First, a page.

Finally, raw epoxy resin can cause mild to serious discomfort should it come into direct contact with your skin, and although this is entirely dependent on the individual’s reaction you should always exercise extreme caution when working with any product that contains uncured resin and/or hardener.
What is the Best Epoxy Glue?
There are hundreds of epoxy glues on the market that offer a wide range of applications in addition to other useful characteristics. How do you know which one is the right fit for you though? We’ve taken it upon ourselves to scour the web in search of the best epoxy glue, and we’ve come up with the top three contenders. These tick all the boxes, featuring durability, tensile strength, versatility, and ease of use.
Best Overall: GORILLA Two-Part Epoxy
If you’re looking for an epoxy you can trust, go ahead and give Gorilla two-part clear epoxy glue a try. What makes gorilla epoxy so great? Gorilla has made a name for itself over the course of the last decade as a household brand, and it should come as no surprise considering how effective and easy to use their range of products are.
Their Two-part epoxy is no different, offering a two-part epoxy glue that is versatile and just perfect for use on virtually any surface you can think of. The Gorilla team has designed this specific epoxy with joining and gap filling in mind, allowing you to easily dispense the epoxy and hardener simultaneously with their two-part syringe applicator.
A great feature of the Gorilla epoxy glue is the fact that it dries completely clear, which saves you some time having to figure out how you’re going to conceal the fix you’ve implemented. This epoxy dries relatively quickly, taking around six to eight minutes to set which gives you more than enough time to make any last-minute adjustments to your workpiece.
This is a useful tool to have around if you ever find yourself in a pinch, but you don’t get an awful lot of glue for the price. Then again, the quality of the adhesive is far above any other in its price range.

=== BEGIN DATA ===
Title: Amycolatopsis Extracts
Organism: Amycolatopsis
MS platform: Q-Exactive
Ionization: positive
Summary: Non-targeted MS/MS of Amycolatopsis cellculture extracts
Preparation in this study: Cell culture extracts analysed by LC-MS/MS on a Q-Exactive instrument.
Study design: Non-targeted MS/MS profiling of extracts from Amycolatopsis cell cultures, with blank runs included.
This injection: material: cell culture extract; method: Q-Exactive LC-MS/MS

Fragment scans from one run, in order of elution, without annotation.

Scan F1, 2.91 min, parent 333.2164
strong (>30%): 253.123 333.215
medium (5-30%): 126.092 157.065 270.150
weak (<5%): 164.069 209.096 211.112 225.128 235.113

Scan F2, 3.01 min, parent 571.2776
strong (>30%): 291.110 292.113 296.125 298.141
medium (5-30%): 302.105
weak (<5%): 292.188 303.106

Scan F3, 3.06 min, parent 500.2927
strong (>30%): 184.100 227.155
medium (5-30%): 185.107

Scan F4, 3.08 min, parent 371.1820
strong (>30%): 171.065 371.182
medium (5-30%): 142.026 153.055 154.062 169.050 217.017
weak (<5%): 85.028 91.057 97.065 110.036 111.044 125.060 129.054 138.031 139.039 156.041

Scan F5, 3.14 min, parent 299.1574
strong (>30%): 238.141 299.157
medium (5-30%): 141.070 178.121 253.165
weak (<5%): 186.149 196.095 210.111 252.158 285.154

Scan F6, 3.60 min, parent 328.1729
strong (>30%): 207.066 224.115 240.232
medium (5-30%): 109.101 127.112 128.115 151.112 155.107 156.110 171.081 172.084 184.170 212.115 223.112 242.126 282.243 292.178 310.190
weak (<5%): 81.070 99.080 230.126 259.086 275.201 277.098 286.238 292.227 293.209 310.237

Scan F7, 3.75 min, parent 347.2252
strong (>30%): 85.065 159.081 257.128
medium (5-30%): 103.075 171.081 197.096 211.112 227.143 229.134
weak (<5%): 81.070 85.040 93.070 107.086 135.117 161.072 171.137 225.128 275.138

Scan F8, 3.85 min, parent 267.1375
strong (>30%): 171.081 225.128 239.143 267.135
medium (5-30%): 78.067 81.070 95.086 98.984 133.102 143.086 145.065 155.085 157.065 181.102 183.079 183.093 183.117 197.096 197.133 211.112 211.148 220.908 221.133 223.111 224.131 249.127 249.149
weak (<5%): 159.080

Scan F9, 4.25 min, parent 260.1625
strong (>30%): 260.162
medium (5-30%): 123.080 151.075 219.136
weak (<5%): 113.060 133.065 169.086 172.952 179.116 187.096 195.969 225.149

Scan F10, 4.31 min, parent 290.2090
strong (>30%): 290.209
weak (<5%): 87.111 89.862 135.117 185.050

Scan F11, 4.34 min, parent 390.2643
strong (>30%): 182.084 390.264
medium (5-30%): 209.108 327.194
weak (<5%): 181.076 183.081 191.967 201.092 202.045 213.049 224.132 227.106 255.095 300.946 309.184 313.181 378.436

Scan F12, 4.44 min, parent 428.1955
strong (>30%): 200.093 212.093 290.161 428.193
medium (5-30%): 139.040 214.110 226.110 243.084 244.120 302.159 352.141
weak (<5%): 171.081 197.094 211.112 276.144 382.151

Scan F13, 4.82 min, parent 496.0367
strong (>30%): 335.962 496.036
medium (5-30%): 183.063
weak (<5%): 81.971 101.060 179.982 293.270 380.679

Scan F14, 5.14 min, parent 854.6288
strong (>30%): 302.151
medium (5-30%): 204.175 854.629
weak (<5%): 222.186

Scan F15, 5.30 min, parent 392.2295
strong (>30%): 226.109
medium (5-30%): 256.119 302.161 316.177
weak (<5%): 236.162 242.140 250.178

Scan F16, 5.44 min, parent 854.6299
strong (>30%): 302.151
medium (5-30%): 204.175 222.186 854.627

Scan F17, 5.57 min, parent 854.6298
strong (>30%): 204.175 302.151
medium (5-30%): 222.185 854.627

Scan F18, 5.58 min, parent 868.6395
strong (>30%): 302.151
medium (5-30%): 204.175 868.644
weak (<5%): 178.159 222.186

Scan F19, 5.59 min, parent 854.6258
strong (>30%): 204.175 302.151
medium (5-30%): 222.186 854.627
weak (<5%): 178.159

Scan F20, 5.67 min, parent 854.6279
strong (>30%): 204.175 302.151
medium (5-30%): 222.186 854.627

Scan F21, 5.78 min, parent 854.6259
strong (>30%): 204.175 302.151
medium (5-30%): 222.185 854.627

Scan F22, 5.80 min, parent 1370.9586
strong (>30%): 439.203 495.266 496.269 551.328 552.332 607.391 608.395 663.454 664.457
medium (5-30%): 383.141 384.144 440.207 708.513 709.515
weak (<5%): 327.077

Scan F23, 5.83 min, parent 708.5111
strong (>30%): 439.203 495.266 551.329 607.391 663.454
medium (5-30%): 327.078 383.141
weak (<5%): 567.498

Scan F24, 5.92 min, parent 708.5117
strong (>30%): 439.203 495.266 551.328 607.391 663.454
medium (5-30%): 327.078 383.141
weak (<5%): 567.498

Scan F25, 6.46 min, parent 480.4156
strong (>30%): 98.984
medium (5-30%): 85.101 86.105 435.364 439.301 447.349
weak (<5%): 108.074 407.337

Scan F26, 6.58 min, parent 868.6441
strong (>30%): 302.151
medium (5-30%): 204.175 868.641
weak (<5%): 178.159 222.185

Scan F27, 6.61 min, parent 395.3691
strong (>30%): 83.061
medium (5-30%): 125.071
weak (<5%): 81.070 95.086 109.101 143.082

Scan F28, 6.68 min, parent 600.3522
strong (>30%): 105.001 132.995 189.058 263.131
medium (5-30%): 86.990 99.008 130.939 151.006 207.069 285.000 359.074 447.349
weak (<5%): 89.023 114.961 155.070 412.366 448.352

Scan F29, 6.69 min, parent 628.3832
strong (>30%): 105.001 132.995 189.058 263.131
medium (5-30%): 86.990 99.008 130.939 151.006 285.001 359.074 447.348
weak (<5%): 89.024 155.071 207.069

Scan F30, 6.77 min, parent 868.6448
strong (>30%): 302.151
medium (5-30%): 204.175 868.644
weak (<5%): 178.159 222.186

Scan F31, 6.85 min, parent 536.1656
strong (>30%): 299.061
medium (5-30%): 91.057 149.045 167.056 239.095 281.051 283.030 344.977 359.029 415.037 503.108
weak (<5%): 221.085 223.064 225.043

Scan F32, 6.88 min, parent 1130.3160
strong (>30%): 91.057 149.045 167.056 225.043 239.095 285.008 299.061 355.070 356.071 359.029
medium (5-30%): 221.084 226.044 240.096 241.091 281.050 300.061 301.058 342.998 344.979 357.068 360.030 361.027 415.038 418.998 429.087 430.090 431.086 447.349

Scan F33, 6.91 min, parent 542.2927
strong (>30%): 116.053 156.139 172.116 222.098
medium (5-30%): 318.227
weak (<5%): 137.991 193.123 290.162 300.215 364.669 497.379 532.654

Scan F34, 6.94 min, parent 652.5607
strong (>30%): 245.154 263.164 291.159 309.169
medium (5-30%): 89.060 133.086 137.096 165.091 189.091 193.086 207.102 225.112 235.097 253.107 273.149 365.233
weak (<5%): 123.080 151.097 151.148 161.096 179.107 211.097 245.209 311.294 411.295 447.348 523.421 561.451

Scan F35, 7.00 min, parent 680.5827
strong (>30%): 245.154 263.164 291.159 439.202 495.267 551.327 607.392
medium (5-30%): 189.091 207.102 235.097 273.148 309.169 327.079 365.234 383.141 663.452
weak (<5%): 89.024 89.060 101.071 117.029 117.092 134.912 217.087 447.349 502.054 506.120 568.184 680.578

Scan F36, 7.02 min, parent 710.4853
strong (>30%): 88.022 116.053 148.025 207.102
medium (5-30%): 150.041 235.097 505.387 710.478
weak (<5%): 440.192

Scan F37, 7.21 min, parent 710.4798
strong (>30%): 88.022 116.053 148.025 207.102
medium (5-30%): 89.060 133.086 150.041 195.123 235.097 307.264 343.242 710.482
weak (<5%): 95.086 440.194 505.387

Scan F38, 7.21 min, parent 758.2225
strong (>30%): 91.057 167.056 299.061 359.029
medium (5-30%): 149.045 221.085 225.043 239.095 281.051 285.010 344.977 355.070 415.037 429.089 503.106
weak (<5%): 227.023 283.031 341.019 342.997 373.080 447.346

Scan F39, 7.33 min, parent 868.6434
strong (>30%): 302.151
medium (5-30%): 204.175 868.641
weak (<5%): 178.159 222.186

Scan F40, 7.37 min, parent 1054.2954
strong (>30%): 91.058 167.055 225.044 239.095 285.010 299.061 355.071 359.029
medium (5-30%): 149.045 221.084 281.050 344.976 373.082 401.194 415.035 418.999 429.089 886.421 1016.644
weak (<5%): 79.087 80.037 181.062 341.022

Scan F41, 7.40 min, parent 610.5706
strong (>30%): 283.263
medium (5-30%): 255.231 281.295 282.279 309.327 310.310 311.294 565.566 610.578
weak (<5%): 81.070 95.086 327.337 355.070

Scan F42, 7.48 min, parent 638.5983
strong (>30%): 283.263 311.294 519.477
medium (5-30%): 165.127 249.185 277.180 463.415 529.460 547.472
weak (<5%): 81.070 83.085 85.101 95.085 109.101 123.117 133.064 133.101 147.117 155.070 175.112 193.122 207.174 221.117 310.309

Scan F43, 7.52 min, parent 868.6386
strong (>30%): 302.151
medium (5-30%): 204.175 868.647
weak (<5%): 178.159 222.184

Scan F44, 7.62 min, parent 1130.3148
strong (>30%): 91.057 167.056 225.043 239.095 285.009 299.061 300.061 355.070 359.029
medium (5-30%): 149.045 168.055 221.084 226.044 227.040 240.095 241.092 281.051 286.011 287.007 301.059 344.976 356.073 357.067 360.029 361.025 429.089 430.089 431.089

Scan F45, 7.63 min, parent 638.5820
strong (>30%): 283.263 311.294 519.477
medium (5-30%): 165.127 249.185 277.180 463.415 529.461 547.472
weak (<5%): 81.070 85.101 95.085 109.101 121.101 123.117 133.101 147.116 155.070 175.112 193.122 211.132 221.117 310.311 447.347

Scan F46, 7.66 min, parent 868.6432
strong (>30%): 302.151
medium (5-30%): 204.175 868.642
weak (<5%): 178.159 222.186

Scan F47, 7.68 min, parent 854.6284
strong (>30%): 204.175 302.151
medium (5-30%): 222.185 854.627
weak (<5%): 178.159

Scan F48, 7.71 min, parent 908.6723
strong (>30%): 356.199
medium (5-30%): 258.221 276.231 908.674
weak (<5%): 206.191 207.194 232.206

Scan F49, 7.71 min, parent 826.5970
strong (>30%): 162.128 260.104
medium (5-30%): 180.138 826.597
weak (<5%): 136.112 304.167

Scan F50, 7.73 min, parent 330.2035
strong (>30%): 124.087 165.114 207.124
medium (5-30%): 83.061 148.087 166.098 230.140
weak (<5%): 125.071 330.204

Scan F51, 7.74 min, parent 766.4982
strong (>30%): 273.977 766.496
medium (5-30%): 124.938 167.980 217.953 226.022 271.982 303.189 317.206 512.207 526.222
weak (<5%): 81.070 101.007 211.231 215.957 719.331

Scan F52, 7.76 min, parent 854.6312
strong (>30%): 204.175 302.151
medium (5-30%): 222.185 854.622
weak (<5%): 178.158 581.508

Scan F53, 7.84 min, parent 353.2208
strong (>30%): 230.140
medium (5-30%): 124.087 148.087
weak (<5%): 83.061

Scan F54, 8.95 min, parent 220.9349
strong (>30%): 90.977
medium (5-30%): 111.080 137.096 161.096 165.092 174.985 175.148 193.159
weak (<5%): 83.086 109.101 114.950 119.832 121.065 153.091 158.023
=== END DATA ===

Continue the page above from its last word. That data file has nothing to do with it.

Best Durability: LOCTITE Epoxy Five Minute Instant Mix
Loctite has been around for a really long time; truth be told you might have caught a glimpse of one of their products in your garage or in your dad’s toolbox growing up. This being said, it should come as no surprise that a brand that’s been around as long as the Loctite team has made some really good products.
Loctite specializes in adhesives and has produced a countless number of them over the years, improving their formulas in an effort to create the most user-friendly, versatile, and powerful products adhesives on the face of the planet. In the case of their “five-minute instant epoxy”, they haven’t strayed from this formula one bit.
The Loctite team has made this adhesive with you in mind, it features a dual syringe set up just like the Gorilla glue we covered previously, although this one does seem to be a bit easier to handle in comparison. They have also graded this product for use with tile, ceramic, glass, wood, metal, plastic, and even brick!
This means that no matter what surface you find yourself up against, you’re always going to be prepared. As the name suggests, this epoxy glue sets in around 5 minutes but depending on ambient conditions it can set a lot faster than this. This makes it the perfect tool for all of those time-sensitive projects, a last-minute repair for a broken heel, or for fixing the handle on your favorite coffee mug.
The party piece of Loctite’s five-minute instant epoxy has to be that they have designed the formula to be used with dyes, which pretty much makes it a must-have for any professional crafter or DIY enthusiast out there.
Best Value: J-B WELD Original Cold-Weld Steel Reinforced Epoxy
While there are some epoxy resin products out there with a certain degree of pedigree, some are just really good at what they do and don’t need a huge price tag or millions of dollars in marketing to get their piece of the pie.
The truth is, whether you’re a professional crafter, a DIY enthusiast, or just looking for something to fix your door handle at three AM at your local gas station, J-B Weld has (and always will have) your back. It’s truly difficult to think of any of life’s problems that can’t be solved with some J-B weld and some zip ties, and it seems that the J-B weld team has chosen to stick with their formula of being effective and affordable when they designed their cold weld steel reinforced epoxy.
This product can be used on plastics, wood, metal, bring, mortar, even cars, and boats! That’s right, not only is J-B weld waterproof, but it has the tensile strength and longevity to take the punishment of extreme velocities, extreme heat, abrasion, impact, and even extreme cold.